I remember when all this were fields, as far as the eye could see. No, wait, I’m not sure this was ever fields, exactly, but I can remember when it was all film reviews made of graphs and silly poems and obsessing about Christopher Nolan and being freaked out by Catherine Zeta Jones’ face. Somewhere along the line I turned from a little read reviewer of films and loose advocate of the cinema experience into a zealous campaigner for the very fabric of cinema in the face of stubborn intransigence. Oh, and I do very occasionally still write film reviews.
I have no regrets about the ongoing battle with the Competition Commission, and if anything I can see this changing my outlook and my blog forever. I now believe there is a national debate required about cinema distribution and the role of organisations such as the BFI to help ensure cinema can be seen in the right venues by those who hold it dear. In the mean time, I appreciate this might get a bit samey for anyone not living in Bury St Edmunds, Cambridge or Aberdeen reading this blog (and if you are by some freak occurrence living in Aberdeen and your name isn’t Dallas, please do say “Hi!” in the comments section), so this is an effort to get back to just talking about films for a bit. Normal service will never be resumed, ever, because there is no such thing as normal round here, and in a way I hope that’s why people will come back when all of the Competition Commission nonsense is in the past.
So I have seen this one, and a review is imminent, but if you’ve not seen this in a cinema yet, indeed the biggest cinema you can find, then stop reading right now, take a photo of this page on your snazzy camera phone to prove for posterity that you did indeed stop reading right now, and head to your local cinema. If there was an Oscar for the Best Justification For The Existence Of Large Screens, Indoor Sunglasses And Obscenely Loud Surround Sound Systems then this would be as nailed on as Anne Hathaway bawling her lungs out in a charity shop reject dress.
Is Joseph Gordon-Levitt a big enough star to justify putting his name in large font in the credits these days? One of those films you just know has a press pack somewhere with a cast listing of Golden Globe® nominee Joseph Gordon-Levitt (The Dark Knight Rises), Golden Globe® nominee Scarlett Johansson (Marvel’s Avengers Assemble), Academy Award® nominee Julianne Moore (The Hunger Games: Mockingjay, Jurassic Park: The Lost World), Emmy nominee Glenne Headly (Mr. Holland’s Opus) and Golden Globe® nominee Tony Danza (Cannonball Run II). Sigh.
Blue Is The Warmest Colour
Because I have the maturity and sophistication of a six year old who’s likely to spend the rest of his school career being held back a year for picking his nose, any time anyone mentions the word “lesbians” this starts playing in my head:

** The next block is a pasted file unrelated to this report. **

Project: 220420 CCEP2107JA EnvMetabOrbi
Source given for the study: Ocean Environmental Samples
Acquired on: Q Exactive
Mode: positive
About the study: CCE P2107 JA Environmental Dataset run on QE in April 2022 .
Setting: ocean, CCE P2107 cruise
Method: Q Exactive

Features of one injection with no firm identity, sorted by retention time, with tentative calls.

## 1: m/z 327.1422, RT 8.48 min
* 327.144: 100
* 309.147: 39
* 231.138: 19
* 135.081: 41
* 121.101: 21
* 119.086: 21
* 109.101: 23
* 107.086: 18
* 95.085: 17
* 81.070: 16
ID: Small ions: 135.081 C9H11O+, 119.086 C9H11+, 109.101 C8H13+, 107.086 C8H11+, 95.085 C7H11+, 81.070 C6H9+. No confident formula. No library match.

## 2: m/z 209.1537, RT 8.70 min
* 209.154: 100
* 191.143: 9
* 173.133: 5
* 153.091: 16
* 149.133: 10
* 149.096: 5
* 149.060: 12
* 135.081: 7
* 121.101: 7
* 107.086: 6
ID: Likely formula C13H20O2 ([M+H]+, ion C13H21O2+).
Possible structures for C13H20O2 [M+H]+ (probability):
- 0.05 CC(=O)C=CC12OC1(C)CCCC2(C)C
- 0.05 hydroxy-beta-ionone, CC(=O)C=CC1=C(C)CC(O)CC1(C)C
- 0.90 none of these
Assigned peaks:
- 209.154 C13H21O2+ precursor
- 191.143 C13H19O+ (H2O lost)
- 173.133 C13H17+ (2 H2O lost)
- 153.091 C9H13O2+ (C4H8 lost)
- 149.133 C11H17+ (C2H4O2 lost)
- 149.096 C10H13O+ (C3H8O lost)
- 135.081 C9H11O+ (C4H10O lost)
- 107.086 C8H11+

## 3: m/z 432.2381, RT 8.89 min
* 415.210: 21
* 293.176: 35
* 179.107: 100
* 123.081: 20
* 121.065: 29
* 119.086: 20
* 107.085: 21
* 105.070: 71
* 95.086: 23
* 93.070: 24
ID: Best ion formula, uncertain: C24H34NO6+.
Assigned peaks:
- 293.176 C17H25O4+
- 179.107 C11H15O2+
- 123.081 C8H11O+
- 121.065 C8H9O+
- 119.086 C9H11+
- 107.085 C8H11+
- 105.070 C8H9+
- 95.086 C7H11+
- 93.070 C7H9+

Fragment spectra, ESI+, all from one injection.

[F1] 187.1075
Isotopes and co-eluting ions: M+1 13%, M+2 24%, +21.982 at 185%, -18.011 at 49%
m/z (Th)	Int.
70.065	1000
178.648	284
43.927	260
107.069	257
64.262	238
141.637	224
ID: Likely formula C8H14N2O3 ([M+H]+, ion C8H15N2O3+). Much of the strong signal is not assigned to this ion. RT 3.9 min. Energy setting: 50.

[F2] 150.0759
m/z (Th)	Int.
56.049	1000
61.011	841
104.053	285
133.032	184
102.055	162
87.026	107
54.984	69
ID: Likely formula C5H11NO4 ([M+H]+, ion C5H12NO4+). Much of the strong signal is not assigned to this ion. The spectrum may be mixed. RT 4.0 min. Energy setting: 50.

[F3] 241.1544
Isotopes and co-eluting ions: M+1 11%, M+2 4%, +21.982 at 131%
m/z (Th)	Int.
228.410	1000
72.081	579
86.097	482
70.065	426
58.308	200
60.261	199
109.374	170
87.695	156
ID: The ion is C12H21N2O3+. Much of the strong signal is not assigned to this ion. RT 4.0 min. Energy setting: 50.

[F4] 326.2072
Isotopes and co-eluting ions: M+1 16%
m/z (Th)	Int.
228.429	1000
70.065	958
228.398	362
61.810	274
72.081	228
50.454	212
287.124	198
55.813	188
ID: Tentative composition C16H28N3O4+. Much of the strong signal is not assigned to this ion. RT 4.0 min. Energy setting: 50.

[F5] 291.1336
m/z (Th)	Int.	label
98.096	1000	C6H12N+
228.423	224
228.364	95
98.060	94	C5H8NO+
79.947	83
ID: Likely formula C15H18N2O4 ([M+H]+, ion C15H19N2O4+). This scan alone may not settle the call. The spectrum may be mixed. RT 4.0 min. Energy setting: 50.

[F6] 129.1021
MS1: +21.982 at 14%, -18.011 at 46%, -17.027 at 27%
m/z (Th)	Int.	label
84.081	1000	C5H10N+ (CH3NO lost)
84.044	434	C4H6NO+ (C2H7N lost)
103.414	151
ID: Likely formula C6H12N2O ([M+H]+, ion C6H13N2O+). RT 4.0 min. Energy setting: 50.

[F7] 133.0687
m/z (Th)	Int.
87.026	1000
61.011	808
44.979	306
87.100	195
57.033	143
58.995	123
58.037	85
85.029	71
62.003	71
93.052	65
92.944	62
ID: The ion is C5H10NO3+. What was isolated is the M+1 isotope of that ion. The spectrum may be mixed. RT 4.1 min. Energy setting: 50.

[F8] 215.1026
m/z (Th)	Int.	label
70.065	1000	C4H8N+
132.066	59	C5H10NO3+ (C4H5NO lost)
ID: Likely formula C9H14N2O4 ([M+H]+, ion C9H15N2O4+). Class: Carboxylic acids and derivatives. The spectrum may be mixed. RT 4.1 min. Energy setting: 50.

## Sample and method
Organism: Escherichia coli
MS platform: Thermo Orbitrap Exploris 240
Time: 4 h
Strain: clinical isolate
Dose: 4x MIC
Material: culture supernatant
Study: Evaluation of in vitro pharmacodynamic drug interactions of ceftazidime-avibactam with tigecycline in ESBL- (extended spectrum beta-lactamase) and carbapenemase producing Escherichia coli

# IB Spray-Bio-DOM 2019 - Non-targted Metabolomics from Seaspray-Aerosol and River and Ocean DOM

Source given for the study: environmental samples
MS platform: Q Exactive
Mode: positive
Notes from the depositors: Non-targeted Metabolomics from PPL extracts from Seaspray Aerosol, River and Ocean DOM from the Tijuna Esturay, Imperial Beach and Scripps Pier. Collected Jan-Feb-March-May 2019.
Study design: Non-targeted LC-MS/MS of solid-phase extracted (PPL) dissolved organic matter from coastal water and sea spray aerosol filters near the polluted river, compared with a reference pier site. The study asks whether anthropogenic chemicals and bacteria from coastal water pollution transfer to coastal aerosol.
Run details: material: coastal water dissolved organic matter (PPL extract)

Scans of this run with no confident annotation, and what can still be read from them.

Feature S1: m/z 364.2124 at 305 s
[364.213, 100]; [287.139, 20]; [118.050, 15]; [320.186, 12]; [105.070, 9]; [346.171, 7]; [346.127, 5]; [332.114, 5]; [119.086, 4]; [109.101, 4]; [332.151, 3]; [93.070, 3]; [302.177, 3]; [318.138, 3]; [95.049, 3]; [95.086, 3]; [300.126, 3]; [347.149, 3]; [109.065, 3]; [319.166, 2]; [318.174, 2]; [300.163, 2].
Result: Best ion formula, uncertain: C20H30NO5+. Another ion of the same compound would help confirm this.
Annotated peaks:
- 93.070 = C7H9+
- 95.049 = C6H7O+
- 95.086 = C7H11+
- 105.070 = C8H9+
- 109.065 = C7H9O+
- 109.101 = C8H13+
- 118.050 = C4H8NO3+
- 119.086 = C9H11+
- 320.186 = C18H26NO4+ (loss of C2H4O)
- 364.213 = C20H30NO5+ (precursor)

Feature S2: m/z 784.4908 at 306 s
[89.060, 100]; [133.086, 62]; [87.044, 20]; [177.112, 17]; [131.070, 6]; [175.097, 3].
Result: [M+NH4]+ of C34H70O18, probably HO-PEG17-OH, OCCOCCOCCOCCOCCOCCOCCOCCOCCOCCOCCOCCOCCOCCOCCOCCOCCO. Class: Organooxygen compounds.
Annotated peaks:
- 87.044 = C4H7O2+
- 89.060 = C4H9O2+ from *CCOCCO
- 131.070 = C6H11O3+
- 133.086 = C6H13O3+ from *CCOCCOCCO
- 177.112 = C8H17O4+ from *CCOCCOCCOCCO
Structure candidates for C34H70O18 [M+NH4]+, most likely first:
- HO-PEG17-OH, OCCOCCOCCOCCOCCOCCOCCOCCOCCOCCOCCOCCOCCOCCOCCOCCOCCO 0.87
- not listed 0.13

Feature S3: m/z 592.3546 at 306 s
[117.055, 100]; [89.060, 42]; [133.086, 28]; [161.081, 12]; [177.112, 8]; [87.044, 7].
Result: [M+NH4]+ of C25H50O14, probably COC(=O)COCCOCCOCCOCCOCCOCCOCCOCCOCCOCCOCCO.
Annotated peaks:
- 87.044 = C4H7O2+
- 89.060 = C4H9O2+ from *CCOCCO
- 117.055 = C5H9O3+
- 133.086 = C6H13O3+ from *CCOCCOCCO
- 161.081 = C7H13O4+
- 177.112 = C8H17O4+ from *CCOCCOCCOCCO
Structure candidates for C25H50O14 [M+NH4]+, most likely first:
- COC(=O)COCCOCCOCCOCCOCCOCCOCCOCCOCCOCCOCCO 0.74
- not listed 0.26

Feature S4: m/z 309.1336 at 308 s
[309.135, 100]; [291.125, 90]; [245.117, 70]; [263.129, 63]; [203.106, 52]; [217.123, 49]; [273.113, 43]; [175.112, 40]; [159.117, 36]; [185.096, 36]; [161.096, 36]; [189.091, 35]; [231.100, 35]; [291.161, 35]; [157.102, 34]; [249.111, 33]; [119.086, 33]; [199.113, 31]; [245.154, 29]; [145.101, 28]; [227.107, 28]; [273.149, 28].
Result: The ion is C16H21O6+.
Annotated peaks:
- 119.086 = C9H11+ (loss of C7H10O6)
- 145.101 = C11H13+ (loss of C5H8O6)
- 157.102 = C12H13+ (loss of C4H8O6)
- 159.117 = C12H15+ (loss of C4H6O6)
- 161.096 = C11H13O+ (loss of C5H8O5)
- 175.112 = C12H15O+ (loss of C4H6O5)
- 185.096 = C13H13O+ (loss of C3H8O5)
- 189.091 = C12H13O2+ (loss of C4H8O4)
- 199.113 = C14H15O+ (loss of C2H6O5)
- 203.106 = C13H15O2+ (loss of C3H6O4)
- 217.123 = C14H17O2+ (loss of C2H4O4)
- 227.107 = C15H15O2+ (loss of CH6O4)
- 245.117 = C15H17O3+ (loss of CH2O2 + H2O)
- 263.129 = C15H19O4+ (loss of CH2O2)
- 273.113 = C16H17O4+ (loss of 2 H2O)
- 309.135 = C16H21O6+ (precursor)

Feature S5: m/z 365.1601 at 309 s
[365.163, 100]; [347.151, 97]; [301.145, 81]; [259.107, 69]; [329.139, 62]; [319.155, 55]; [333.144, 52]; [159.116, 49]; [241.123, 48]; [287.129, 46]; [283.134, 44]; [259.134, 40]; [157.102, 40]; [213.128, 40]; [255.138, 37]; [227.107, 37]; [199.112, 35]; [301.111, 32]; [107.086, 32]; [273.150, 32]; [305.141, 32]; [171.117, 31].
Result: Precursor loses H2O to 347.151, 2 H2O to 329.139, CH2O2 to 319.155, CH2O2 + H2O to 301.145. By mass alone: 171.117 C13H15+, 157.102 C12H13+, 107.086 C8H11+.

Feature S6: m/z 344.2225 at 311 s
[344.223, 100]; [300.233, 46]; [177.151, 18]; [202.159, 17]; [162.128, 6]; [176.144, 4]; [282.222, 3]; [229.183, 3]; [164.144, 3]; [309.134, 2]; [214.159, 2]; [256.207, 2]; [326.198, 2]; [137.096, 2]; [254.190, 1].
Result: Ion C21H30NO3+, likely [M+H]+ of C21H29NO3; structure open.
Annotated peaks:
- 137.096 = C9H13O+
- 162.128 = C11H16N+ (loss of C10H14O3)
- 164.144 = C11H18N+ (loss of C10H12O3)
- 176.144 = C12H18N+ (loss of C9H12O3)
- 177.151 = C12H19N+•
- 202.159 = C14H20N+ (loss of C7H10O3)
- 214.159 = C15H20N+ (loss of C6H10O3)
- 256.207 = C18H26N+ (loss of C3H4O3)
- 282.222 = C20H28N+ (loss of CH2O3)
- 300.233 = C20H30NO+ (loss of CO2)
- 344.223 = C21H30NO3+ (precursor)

I even have the strange feeling that isn’t the first time that clip’s appeared on this blog. However, lesbians aren’t the most prominent feature of Blue Is The Warmest Colour. Nor are the repeated stories in the press of the travails and tortures that director Abdellatif Kechiche put his cast, or indeed my spell checker, through. No, the feature of this particular film most likely to draw your attention is its running time: 180 minutes. Where I come from, we call that three hours. (Actually, I call that THREE HOURS?!?!?!) Consider this low quality screengrab of the films over two and a half hours I’ve seen in a cinema since The Movie Evangelist bust forth into mewling infancy in April 2010.
The top two had intermissions, so this looks like it could be the longest film I’ve seen in a cinema in one go, at least in The Movie Evangelist’s lifetime. Hopefully surgical stockings will be handed out at the door instead of 3D glasses to prevent DVTs.
This month’s semi-obligatory dry indie comedy. Move along.
I was in a radio debate a couple of weeks ago where the subject of subtitled films came up, as an example of how to tell the difference between a Cineworld-type cinema and a Picturehouse-type one. Proving that there’s an exception to every rule, it seems this Korean film is heading only to Cineworlds, possibly because it looks like Outbreak II: Epidemic Boogaloo.
Doctor Who: The Day Of The Doctor
You want to know what love is? Love is: having a complete and total obsession about cinema, but not going to a cinema to watch the most important ever episode of your favourite British TV show in 3D because your wife normally watches it with you and she won’t be in from work until it’s finished, then trying desperately to stay off the internet to avoid the torrent of massive spoilers that will now be raining down across the internet like the tears of a million angry toddlers, and hoping that she won’t be too tired to watch it when she gets in from work so you’ll have to barricade yourself in the house to wait until Sunday to watch it. That’s what love is. (Might watch a bit on the iPlayer before she gets in.)